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How can I choose the right climbing shoes especially for toe and heel hooking?

More specifically: I have been using very comfortable beginner shoes for the last two years. When I started to advance to higher grades I realized how often you can use toe and heel hooks for your problems. However, my shoes did not grab small holds and I even struggled with huge holds when toe hooking. When I used my friends shoes all these problems faded away.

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    Basically the ones with more of a curved heel are probably what you want. You might want to keep your original shoes in case you get interested in trad climbing and multipitch; they'll be more comfortable and practical for that. – Ben Crowell Aug 24 '14 at 17:21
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Here are some features to keep in mind when buying climbing shoes once you're past the beginner phase:

  • Downturned: Most beginner shoes are pretty flat, which are fine for mainly vertical walls. However, as you climb harder stuff on overhanging walls, it's helpful to have downturned shoes for maintaining a hook-like foot shape. This allows you to hook your toes onto small foot holds to keep your body on the wall or rock.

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  • Good-fitting Heel Cup: You want to make sure the shoe fits your heel snugly, or else your heel will feel like it's slipping out during heel hooks. This is something you just have to try on at the store, since a lot of people's feet are different. Personally, I've tried on several shoes that were very tight fitting otherwise but had a lot of dead space in the heel, which is undesirable.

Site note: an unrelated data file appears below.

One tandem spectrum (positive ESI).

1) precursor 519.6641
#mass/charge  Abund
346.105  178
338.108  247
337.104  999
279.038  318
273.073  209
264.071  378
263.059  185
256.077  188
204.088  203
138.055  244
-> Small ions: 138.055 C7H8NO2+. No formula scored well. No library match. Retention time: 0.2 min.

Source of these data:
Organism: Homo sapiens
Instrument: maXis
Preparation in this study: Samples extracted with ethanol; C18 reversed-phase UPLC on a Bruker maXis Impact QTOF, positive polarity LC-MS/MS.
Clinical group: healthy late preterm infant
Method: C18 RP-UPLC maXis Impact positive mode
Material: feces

• Rubber covering top of shoe: Make sure the top part of the shoe has rubber covering it to help with toe hooks. Most beginner shoes just have the canvas material on top of the shoe, which makes toe hooks less effective and the shoe can wear out faster.

    enter image description here

  • Rubber Type: Not all climbing shoe rubber is the same. Some are harder, some are softer (stickier). Harder rubber is good for edging off of small foot holds, and it's more durable. As an example, the Five Ten Team VXi (pictured below) has the softest, stickiest rubber I've seen and is great for overhanging climbs since it molds to really small footholds well. However, it would not be an ideal shoe for a route with lots of edging. This is probably less of a consideration, though, compared to the other 4 points for most shoes.

    enter image description here

  • Sizing: Don't make the mistake of getting the tightest fitting shoe you can fit your feet into at the store. Make sure it at least feels bearable to stand on your toes or on a small ledge in the store. A little discomfort is fine (that will get less over time), but if it's very painful get a larger size. Yes, it would eventually stretch out a little bit, but only if you wear it many times (and experience a lot of pain all those times).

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